In 1963, the Esso Motor Hotell opened its doors in Laxå and welcomed its first guests. Fast-forward 50 years and the hotel chain has enjoyed strong growth, making its mark on both the Swedish and the international hotel industry along the way. In 1984, Esso Motor Hotell changed its name to Scandic Hotels, a chain that now has 155 hotels and around 30,000 rooms across Europe. All 155 Scandic hotels across the continent will be celebrating the anniversary of this sprightly 50 year-old at the weekend.
Over the years, Scandic has increased accessibility in its hotels. It was the first hotel chain to appoint a Director of Accessibility to work on improving accessibility for disabled guests. Now all the hotels have rooms adapted to guests with special needs. Scandic has also improved online information about access at its hotel For further information, see here, here, and here.
Following on from many recent developments in accessible tourism in Spain (for example, see here, here, and here), that country is working to make sure its National Parks offer nature for all. Installations are being adapted for people with disabilities, including adapting information panels and leaflets for the blind, having handrails and double-height windows, and having guides who use sign language. More spacious facilities have been developed, paths have non-slip compact materials that are non-reflective, and trails are suitable for all.
Spain has fourteen national parks with a total of over 325,000 hectares. The Spanish office of Europarc (the European Federation of Nature Reserves and National Parks) has published a catalogue of good practices carried out in Spain’s parks. These initiatives have removed barriers and continue to operate to make Spain’s National Parks a natural resource for everyone to enjoy.
The Timanfaya National Park in Lanzarote, one of the seven Canary Islands, is an excellent example of an accessible park. Improvements carried out have made the park into a volcanic paradise which is accessible to anyone with a disability. Educational material includes information in Braille in several languages, and audiovisual productions incorporate sign language. In Tenerife, also in the Canary Islands, the Teide National Park, which has UNESCO World Heritage designation, has a guide service for disabled people. By booking in advance, disabled people can discover the park’s huge biodiversity and enjoy spectacular views of the Teide from its viewing point. The Tablas de Daimiel park in Castile–La Mancha offers a similar service. Its La Laguna observatory adapts each group visit according to members’ disabilities. The Picos de Europa National Park in the Region of Asturias has a room called ‘the cave’, where visitors can experience the different sounds and textures to be found in the ecosystems of the park. At the Sierra Nevada National Park in the province of Granada, Andalusia, you can recreate the realities of nature at a range of workshops on astronomy, ecology, textile production… all adapted for the disabled.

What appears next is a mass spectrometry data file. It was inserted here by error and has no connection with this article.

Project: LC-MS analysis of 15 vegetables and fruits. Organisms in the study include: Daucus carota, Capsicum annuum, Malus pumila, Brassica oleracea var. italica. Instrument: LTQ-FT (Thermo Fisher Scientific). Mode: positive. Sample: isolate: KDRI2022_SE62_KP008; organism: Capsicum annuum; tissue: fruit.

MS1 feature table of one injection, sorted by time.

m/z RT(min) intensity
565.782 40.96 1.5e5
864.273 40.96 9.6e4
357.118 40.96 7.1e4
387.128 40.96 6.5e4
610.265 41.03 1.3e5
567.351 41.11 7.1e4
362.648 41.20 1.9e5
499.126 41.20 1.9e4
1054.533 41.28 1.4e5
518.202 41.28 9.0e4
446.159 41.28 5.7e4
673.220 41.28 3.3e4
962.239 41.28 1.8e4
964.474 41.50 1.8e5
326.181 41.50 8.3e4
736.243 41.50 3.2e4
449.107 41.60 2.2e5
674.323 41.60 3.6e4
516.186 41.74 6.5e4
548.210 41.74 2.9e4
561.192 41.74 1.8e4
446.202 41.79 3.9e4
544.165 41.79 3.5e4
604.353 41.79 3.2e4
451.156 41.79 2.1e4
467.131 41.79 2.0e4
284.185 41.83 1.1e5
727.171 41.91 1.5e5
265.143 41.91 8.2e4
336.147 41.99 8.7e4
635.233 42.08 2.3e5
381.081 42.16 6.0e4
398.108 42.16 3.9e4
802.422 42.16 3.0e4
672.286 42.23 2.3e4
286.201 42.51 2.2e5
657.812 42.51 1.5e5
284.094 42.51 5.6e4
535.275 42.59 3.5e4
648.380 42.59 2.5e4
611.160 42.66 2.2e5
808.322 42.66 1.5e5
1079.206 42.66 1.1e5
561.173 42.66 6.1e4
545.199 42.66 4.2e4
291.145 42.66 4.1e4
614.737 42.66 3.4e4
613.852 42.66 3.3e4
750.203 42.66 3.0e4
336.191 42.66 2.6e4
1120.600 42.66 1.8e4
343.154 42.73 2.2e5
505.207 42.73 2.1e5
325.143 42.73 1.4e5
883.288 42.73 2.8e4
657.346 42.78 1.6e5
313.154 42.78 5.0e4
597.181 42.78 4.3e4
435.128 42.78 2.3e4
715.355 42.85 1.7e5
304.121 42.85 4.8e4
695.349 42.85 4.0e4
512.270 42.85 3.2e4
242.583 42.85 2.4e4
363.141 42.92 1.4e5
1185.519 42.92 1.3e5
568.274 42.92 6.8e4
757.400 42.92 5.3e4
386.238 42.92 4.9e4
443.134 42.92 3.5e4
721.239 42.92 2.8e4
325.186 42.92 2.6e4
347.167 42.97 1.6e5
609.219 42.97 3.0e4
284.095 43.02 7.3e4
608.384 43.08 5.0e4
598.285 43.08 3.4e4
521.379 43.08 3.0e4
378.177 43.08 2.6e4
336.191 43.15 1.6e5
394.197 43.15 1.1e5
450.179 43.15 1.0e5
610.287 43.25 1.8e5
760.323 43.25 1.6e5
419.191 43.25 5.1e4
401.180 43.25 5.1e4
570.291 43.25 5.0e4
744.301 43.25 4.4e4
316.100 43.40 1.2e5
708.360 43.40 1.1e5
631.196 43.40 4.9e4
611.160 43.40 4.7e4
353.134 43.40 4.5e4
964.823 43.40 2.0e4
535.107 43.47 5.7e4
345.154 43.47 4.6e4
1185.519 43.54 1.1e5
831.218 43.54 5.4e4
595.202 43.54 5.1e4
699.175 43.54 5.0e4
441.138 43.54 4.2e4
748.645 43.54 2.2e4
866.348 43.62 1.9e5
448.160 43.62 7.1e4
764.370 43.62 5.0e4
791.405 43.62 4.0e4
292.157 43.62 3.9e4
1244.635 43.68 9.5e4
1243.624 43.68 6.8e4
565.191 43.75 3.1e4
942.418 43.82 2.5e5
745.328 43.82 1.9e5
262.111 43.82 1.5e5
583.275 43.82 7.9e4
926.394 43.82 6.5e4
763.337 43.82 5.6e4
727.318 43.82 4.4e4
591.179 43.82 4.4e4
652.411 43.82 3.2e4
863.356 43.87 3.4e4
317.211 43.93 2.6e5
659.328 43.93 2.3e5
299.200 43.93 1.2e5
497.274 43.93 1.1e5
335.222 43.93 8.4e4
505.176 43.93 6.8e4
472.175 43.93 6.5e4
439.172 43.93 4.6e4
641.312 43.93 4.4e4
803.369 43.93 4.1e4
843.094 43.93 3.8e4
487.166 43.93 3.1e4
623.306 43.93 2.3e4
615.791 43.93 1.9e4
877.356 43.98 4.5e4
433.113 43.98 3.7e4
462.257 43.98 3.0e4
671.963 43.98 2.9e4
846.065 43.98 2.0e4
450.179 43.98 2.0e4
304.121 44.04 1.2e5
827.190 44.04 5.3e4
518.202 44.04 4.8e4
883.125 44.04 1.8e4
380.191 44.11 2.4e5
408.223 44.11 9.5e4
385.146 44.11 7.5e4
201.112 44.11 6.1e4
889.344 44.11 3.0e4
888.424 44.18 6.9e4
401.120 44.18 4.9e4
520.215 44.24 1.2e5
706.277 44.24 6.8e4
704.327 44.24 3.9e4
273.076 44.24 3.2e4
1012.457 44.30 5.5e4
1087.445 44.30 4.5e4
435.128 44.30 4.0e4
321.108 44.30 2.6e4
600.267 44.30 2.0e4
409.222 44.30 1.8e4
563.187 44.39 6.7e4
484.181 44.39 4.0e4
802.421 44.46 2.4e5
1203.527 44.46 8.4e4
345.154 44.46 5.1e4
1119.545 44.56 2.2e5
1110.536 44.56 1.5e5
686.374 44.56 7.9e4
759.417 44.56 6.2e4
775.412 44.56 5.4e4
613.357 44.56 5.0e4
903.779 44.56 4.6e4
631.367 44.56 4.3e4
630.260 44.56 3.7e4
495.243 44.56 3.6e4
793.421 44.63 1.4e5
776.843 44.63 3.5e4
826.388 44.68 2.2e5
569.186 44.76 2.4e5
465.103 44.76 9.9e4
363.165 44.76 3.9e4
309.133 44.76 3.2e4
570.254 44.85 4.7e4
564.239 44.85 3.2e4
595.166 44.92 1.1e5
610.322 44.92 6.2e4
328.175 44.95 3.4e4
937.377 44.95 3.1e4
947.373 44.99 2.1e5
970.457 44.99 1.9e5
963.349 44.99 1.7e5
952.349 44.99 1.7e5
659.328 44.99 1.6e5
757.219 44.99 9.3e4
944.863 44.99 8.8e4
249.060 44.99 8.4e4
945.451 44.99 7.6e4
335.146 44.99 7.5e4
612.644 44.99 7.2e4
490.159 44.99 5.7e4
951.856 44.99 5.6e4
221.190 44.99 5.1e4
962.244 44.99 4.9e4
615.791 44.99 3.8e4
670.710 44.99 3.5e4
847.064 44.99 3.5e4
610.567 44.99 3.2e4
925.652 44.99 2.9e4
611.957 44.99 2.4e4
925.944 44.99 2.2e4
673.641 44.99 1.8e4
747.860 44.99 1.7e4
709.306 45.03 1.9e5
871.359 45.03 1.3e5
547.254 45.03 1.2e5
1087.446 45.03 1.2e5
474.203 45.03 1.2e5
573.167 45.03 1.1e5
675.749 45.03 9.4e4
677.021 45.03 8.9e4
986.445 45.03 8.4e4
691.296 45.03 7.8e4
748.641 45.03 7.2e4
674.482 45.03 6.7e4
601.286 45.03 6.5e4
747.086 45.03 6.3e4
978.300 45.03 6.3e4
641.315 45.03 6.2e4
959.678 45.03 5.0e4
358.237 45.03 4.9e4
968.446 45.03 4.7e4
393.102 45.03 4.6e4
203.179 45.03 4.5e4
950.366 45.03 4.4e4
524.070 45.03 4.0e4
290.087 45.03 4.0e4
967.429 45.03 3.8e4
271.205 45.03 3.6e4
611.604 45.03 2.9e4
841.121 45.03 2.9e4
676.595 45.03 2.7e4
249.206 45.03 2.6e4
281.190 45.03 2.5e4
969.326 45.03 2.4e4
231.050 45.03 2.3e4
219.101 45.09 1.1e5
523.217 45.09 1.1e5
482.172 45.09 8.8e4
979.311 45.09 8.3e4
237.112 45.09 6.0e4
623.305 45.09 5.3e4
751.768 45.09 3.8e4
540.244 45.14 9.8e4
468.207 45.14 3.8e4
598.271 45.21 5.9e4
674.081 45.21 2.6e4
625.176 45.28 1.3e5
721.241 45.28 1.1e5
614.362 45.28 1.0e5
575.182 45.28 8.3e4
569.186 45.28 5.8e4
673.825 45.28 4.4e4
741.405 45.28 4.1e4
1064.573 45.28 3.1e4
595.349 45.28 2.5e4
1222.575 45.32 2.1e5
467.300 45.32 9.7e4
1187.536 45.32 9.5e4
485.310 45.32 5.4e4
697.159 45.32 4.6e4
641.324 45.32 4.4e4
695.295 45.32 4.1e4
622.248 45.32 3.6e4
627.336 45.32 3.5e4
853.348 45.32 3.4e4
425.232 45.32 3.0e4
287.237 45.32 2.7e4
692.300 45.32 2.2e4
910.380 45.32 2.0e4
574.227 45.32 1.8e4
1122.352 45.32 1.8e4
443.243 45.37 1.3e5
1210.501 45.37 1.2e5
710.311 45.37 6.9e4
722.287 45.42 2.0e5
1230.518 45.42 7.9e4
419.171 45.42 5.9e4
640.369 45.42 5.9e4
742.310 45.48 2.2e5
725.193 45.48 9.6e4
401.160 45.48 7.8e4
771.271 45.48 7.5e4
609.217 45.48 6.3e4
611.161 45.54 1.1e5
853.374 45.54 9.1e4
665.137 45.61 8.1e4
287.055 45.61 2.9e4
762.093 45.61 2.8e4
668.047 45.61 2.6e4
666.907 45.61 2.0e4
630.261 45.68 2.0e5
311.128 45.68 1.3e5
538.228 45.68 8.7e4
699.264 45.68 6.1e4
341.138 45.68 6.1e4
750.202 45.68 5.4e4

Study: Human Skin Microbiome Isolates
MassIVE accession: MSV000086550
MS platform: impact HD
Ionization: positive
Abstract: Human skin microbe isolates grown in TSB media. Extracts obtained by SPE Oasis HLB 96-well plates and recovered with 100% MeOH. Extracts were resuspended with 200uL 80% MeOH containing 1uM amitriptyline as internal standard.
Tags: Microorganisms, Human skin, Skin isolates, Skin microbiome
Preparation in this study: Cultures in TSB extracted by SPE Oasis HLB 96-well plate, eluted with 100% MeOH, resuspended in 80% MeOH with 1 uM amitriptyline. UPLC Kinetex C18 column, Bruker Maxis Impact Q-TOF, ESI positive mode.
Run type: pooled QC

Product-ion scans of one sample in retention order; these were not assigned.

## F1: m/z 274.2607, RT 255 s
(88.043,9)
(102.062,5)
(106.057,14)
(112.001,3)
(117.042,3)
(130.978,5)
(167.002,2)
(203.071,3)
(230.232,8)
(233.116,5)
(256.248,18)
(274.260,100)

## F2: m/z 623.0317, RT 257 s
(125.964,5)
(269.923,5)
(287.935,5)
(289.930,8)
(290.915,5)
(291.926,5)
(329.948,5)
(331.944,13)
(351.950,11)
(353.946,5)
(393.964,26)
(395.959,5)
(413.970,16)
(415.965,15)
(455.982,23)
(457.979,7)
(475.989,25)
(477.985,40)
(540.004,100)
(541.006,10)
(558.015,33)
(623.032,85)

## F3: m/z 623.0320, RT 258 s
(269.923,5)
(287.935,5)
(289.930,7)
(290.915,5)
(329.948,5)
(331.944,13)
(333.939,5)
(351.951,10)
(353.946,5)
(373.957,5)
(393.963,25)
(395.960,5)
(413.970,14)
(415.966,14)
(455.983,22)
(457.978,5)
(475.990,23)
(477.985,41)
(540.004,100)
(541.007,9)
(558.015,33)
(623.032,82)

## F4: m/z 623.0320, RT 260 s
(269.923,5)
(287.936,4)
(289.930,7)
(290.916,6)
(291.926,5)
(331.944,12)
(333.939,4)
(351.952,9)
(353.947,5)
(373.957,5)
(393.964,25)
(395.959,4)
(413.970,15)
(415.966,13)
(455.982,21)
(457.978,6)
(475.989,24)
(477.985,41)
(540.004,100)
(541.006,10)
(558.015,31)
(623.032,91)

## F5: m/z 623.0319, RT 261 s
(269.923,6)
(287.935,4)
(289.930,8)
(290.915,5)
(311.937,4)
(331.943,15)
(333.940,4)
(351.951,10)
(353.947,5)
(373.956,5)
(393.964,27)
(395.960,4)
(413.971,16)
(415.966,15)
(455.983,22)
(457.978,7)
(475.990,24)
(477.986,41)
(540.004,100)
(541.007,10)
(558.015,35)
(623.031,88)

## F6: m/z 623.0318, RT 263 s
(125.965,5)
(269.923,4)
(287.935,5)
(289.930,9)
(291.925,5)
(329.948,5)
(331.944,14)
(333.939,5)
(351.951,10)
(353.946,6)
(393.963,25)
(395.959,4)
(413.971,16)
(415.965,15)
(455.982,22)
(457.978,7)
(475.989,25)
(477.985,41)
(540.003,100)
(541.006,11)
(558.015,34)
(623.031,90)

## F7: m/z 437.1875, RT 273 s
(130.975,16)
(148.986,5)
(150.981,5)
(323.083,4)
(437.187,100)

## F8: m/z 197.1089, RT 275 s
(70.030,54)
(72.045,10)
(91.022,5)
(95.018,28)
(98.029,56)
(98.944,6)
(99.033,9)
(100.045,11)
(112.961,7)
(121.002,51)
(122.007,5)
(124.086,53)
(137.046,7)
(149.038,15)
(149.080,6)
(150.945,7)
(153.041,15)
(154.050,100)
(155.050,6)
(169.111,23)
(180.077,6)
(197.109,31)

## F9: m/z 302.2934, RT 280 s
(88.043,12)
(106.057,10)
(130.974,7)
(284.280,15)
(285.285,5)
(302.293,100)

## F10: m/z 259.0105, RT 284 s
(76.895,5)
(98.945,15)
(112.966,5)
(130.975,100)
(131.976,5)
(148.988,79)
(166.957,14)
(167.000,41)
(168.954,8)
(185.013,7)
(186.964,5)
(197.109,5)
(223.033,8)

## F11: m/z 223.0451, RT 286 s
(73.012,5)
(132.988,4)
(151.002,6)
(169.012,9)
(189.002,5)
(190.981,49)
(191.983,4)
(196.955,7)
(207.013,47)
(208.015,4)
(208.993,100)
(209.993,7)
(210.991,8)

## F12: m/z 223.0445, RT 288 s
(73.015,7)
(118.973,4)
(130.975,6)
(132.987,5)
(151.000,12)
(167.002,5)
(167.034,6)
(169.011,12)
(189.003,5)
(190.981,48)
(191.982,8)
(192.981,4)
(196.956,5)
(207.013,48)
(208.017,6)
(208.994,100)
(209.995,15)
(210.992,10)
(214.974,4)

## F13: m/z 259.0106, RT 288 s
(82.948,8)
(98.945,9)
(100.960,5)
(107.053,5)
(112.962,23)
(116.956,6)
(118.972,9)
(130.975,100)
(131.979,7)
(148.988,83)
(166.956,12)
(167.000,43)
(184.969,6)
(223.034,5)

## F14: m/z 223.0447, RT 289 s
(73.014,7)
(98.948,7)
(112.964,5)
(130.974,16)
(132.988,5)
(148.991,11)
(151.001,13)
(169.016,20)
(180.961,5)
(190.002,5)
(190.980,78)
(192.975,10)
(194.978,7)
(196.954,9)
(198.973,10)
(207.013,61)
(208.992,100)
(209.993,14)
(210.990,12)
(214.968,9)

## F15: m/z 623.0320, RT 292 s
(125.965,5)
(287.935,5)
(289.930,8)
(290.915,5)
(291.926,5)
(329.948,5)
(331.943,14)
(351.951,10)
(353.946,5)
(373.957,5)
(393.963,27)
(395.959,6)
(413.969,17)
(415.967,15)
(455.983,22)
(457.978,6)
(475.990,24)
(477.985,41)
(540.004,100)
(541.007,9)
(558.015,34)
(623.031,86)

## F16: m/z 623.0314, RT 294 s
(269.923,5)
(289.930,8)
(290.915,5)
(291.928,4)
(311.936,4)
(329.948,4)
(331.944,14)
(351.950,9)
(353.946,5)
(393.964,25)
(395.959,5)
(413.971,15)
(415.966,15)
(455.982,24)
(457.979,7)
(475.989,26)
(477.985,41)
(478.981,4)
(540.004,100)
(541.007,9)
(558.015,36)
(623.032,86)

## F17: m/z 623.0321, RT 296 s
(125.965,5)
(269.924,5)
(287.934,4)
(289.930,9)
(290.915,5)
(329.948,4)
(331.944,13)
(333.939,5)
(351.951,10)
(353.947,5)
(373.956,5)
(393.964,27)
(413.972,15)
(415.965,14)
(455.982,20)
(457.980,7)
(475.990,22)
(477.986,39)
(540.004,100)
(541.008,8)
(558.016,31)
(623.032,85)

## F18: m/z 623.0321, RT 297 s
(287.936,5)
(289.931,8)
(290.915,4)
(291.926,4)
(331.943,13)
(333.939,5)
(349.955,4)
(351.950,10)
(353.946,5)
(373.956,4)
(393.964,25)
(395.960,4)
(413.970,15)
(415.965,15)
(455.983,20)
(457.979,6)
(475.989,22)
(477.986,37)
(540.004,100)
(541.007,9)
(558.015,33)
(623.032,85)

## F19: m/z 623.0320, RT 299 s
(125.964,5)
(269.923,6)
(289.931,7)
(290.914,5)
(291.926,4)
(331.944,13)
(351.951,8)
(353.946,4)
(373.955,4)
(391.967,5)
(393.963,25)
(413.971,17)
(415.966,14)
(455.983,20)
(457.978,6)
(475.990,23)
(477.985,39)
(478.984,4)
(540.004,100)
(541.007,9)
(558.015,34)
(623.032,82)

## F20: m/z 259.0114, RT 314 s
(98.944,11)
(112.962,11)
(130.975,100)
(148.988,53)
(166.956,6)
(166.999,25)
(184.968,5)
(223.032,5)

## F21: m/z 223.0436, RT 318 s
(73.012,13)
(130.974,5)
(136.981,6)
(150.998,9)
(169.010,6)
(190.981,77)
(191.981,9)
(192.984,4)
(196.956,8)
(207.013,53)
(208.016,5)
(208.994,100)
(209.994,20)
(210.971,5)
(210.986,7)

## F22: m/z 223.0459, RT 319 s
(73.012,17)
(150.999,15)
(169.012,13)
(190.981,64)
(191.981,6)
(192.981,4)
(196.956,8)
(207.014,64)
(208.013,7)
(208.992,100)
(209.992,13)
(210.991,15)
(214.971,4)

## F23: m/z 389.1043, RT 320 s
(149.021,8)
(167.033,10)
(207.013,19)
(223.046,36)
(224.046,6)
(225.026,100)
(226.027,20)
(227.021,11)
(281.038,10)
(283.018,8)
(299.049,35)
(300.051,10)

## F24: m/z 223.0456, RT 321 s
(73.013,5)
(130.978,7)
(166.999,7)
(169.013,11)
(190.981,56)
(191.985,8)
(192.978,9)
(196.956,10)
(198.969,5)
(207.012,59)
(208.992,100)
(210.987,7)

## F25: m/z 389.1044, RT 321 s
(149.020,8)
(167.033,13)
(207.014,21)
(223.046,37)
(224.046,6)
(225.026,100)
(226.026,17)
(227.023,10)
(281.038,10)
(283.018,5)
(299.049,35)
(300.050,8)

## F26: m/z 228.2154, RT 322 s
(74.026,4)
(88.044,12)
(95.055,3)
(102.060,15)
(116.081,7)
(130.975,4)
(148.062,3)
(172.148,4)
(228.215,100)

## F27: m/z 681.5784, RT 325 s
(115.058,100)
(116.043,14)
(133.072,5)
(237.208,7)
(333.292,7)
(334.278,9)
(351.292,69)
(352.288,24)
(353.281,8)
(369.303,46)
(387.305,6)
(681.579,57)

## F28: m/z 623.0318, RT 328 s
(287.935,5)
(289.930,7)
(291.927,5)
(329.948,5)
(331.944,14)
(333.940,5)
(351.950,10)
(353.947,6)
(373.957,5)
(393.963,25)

Some of Spain’s National Parks offer direct vehicular access, such as Doñana (Andalusia), which also has UNESCO World Heritage designation, and Aiguestortes i Estany de Sant Maurici Park, in Catalonia.
Turismabile, in collaboration with Piedmont Region, is running an international Accessible Tourism conference in Tourin on June the 14th. The conference is “Accessible Tourism and Piedmont for All”, which will be addressed by national and international experts. One aim of the conference is to discuss guidelines and common and shared strategies at the national and the Europe-wide level. The results of a survey conducted by Turismabile on the perception of accessible tourism by national and international tour operators will be discussed. For info and reservations:
Per tutti coloro che operano nel turismo accessibile e per coloro che vorrebbero avvicinarsi…appuntamento importante a Torino il 14 giugno. Turismabile, in collaborazione con la Regione Piemonte, è lieto di invitarvi al convegno internazionale “Turismo Accessibile e Piemonte for All”. Esperti nazionali ed internazionali affronteranno la tematica da più prospettive. Il primo Libro Bianco sul Turismo Accessibile, le best practice nazionali ed internazionali, i fondi europei 2014-2020, saranno gli spunti da cui prenderanno avvio i lavori, al fine di tracciare linee guida e strategie comuni e condivise sul futuro del turismo accessibile. L’obiettivo dei lavori è quello di tracciare linee guida e strategie comuni e condivise, anche a livello europeo, sul futuro del turismo, con specifico riferimento al turismo accessibile. Si partirà dal percorso che ha portato il Piemonte a caratterizzarsi come eccellenza nel “turismo per tutti”, considerando anche le Best Practice Nazionali ed Europee. A partire dai risultati dell’indagine realizzata da Turismabile “Turismo accessibile e Piemonte for All. Indagine sulla percezione dei Tour Operator Nazionali ed Internazionali”, si focalizzerà l’attenzione su quanto il “turismo per tutti” è conosciuto, considerato e messo in atto dagli operatori del comparto turistico, fornendo una lettura sulle potenzialità del mercato tra punti di forza e criticità.